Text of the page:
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Check dosing regimens to treat genital herpes
Think about the last five women who have entered your examination room. How many of them have had genital herpes simplex virus Type 2 (HSV-2) infection? While the percentage of Americans with genital herpes infection has decreased over the past decade — from about 21% to 17% — genital HSV-2 infection is more common in women.1,2 According to the Centers for Disease Control and Prevention (CDC), about one out of four women have been infected, compared to almost one out of eight men.3
While there is no treatment that can cure herpes, the antiviral medications acyclovir, famciclovir, and valacyclovir can shorten and prevent outbreaks during the period of time the medication is taken. A number of management approaches with antiviral medications are commonly used, including episodic and suppressive treatments.4 Episodic treatment is taken only at the outbreak of a recurrent infection. Suppressive therapy relies on daily dosing to reduce the frequency of genital herpes recurrences in patients who have frequent outbreaks.
The traditional course of antiviral therapy for herpes recurrences has consisted of five-day regimens.5 However, researchers in the past decade have looked at short-course episodic treatment for recurrent HSV-2. Short-course episodic treatment listed by the CDC include:
Famciclovir (Famvir, Novartis Pharmaceuticals Corp.; East Hanover, NJ) gained supplemental Food and Drug Administration approval in 2007 for use of the drug as a single-day treatment for immunocompetent patients with recurrent genital herpes. Data indicate that when patients were treated with the drug within six hours of prodromal symptoms, it shortened the duration of outbreaks and improved the time to resolution of symptoms.7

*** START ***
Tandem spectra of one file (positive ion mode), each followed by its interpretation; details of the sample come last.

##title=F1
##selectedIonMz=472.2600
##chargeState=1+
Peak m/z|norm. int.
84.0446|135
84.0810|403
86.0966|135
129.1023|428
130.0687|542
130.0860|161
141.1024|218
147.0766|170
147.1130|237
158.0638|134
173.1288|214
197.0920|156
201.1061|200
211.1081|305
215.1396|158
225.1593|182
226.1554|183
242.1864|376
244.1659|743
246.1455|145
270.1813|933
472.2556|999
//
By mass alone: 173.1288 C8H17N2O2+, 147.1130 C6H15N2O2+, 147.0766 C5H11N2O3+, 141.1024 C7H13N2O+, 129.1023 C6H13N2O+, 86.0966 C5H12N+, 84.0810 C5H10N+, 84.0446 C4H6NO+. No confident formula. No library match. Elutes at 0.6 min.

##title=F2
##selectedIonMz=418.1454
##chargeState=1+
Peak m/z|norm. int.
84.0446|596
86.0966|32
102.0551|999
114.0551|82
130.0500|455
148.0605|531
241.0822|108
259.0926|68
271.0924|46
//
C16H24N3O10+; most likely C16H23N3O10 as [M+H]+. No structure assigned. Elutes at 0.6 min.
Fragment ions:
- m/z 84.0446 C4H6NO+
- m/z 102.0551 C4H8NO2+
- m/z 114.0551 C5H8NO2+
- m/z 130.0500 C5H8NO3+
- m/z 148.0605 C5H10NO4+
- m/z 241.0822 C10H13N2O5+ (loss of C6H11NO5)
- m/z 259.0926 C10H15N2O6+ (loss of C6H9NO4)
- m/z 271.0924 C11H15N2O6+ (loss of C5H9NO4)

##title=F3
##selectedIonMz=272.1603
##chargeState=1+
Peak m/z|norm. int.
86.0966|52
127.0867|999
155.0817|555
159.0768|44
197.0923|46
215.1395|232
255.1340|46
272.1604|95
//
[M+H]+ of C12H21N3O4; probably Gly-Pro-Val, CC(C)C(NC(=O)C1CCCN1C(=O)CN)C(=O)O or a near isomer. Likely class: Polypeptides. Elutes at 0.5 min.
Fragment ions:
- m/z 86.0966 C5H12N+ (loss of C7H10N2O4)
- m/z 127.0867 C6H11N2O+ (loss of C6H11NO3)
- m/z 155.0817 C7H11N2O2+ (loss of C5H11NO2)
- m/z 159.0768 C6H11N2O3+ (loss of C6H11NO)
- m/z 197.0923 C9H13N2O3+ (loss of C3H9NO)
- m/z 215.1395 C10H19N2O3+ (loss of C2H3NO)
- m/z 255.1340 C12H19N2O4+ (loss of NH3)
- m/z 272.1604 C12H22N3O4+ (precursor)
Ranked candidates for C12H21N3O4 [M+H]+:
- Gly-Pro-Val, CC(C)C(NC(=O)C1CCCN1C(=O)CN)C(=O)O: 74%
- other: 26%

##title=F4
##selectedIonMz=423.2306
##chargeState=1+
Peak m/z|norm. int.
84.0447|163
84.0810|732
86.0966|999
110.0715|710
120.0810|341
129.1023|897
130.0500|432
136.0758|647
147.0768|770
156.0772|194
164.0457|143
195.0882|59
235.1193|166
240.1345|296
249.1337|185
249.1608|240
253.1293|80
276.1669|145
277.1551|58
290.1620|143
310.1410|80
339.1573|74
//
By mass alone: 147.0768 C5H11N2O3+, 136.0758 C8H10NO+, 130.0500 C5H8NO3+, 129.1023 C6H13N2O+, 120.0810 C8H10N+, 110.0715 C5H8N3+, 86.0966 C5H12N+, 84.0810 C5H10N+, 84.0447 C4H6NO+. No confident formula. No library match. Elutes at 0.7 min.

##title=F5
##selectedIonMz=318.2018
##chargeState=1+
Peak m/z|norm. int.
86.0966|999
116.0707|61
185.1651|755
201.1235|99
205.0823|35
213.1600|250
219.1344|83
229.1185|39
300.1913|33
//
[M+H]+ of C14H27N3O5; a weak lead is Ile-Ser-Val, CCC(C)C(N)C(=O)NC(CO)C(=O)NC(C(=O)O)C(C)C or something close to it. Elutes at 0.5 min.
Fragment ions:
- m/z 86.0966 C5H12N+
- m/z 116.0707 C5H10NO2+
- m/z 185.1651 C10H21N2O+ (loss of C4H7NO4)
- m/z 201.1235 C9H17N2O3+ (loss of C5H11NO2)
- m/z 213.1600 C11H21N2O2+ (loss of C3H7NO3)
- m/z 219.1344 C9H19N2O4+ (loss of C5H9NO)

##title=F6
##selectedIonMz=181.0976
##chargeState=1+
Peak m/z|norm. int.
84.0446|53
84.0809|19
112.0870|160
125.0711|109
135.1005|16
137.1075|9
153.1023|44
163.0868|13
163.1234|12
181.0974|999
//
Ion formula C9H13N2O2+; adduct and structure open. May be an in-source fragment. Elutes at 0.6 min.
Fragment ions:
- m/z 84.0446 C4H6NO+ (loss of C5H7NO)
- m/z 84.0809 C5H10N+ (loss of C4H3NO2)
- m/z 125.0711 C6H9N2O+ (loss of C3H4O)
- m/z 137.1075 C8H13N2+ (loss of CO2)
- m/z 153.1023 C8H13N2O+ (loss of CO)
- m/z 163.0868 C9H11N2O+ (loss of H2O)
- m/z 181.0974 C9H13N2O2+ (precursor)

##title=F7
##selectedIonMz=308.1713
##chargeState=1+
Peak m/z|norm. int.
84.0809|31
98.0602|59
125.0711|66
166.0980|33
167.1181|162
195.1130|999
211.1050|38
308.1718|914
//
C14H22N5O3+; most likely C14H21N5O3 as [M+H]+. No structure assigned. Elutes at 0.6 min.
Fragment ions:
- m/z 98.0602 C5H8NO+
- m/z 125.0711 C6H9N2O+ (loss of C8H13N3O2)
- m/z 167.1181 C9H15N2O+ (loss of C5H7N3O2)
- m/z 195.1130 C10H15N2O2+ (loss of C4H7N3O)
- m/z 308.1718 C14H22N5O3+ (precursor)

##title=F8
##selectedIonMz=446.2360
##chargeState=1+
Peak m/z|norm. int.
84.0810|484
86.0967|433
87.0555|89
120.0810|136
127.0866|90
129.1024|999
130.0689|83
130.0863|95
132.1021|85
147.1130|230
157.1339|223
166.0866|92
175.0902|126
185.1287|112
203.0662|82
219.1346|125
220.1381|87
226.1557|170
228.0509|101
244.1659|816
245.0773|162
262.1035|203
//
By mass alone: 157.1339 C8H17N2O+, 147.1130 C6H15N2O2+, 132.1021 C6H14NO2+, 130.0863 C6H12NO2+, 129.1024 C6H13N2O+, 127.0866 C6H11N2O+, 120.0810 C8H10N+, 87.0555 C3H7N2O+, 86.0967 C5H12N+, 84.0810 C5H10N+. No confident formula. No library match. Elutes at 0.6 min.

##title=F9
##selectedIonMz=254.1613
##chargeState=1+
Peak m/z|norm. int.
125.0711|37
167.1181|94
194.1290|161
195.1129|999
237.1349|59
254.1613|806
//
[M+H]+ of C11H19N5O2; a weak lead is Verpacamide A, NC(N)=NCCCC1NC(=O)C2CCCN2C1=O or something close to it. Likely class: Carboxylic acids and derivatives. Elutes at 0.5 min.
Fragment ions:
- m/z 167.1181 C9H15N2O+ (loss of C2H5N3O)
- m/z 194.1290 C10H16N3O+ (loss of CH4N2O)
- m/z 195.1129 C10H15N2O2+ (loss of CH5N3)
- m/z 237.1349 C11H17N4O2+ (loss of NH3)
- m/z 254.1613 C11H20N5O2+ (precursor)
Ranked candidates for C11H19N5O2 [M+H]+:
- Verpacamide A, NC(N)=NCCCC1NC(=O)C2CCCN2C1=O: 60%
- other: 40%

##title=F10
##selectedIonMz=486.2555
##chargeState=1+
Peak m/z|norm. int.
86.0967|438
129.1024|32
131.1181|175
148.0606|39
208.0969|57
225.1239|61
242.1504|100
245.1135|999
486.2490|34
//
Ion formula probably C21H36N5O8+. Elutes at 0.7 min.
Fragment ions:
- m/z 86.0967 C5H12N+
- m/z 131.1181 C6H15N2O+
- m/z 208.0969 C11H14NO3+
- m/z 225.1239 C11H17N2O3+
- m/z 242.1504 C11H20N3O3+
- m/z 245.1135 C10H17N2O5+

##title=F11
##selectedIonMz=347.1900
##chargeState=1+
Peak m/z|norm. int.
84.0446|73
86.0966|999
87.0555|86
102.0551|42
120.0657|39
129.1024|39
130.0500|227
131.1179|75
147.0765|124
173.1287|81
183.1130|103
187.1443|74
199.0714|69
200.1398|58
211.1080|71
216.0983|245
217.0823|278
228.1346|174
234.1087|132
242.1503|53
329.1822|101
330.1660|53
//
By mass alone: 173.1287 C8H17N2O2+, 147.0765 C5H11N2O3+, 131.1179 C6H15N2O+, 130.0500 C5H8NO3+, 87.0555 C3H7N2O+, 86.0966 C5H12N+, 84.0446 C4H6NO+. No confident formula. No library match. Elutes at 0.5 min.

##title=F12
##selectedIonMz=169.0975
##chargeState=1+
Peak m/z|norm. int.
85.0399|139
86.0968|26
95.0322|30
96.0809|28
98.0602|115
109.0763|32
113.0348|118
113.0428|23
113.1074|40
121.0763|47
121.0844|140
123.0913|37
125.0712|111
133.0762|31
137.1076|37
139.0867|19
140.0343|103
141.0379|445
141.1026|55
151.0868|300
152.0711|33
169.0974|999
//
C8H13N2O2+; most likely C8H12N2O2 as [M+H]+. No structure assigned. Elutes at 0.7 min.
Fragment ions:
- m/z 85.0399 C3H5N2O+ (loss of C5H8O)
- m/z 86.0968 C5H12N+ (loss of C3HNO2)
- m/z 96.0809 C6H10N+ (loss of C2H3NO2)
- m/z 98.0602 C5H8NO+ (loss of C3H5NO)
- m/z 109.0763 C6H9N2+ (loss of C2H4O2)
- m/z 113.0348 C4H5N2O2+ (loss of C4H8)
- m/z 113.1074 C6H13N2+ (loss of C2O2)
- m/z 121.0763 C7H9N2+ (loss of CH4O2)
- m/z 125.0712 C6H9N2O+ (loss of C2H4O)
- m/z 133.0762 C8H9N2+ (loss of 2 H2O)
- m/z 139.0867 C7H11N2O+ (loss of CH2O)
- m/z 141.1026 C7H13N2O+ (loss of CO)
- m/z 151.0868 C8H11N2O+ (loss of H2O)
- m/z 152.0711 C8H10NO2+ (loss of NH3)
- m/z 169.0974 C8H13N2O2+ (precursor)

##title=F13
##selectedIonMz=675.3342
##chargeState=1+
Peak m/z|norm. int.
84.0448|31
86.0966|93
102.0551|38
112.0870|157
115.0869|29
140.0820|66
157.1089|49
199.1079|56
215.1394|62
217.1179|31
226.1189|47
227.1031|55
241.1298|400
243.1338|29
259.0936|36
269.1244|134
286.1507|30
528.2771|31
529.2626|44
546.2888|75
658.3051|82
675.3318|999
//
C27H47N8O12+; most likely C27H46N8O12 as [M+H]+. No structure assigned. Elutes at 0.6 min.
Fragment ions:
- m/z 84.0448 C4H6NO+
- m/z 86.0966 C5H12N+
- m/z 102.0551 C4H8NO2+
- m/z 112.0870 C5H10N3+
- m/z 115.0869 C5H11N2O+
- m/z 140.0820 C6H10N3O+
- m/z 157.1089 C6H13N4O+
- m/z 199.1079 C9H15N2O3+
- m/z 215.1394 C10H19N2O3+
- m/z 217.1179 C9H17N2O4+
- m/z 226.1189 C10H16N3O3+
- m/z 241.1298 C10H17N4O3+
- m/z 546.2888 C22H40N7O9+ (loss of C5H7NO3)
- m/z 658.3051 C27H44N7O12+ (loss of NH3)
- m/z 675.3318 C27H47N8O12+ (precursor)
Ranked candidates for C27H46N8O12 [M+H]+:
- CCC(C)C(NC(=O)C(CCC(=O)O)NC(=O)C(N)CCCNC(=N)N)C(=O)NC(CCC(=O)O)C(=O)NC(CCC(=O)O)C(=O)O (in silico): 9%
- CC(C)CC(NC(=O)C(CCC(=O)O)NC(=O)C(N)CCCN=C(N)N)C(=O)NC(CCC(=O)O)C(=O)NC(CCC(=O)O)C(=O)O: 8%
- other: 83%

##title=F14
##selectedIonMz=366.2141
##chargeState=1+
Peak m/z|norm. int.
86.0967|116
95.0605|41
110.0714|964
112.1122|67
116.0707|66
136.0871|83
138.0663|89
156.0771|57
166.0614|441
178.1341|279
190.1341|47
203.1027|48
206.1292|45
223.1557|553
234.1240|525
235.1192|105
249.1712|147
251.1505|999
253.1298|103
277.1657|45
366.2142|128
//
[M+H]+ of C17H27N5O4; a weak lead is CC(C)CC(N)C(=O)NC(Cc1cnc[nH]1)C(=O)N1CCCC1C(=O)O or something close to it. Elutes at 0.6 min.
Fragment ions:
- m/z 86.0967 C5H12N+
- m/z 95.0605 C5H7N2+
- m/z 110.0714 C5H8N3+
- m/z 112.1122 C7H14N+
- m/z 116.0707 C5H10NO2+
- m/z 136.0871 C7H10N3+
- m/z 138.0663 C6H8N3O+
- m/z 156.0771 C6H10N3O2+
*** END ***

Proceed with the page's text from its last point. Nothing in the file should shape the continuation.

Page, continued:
Single-day dosage of Famvir is 1,000 mg twice daily for one day. Therapy should be initiated within six hours of the first sign of such prodromal symptoms as tingling, itching, burning, or lesion appearance.8
Results of a 2008 multinational, randomized, double-blind, comparative trial indicate that single-day famciclovir was as effective as three-day valacyclovir for treating genital herpes.9 To perform the study, 1,179 adults with recurrent genital herpes were randomly assigned to begin treatment with famciclovir or valacyclovir within six hours after a recurrence. About one-third of patients in each treatment group had aborted genital herpes episodes, which suggested that both treatments have similar efficacy in preventing outbreaks or progression of lesions. There was no significant difference in time to resolution of symptoms associated with recurrence, researchers note.9 The overall incidence of adverse events was similar (23.2% for the famciclovir group vs. 22.3% for the valacyclovir group); headache, nausea, diarrhea, vomiting, and abdominal pain were the most often reported.9
Since the single-day regimen of famciclovir was similar in efficacy and safety to the three-day valacyclovir regimen, it represents a more convenient treatment, researchers conclude.9
Scientists have looked at a one-day regimen of valacyclovir for recurrent HSV-2 episodes.10 In an open-label pilot study, patients with recurrent HSV-2 infection were given a one-day course of valacyclovir (2,000 mg given by mouth twice daily) to be taken at the first sign of recurrence or prodrome. Ninety patients (78%) had a recurrence or the signs of initial symptoms, and four patients (5%) developed a second recurrence during the 14 days after treatment. The average duration of genital sores was five days, and the average duration of pain was three days.
Viral shedding was detected in 60 patients and lasted an average of two to three days. Of those with viral shedding, 14 (23%) had an additional shedding episode after the initial sore healed, with the second recurrence lasting approximately two days.
"A one-day course of valacyclovir may be a convenient treatment for recurrent genital herpes and comparative trials are warranted," researchers note.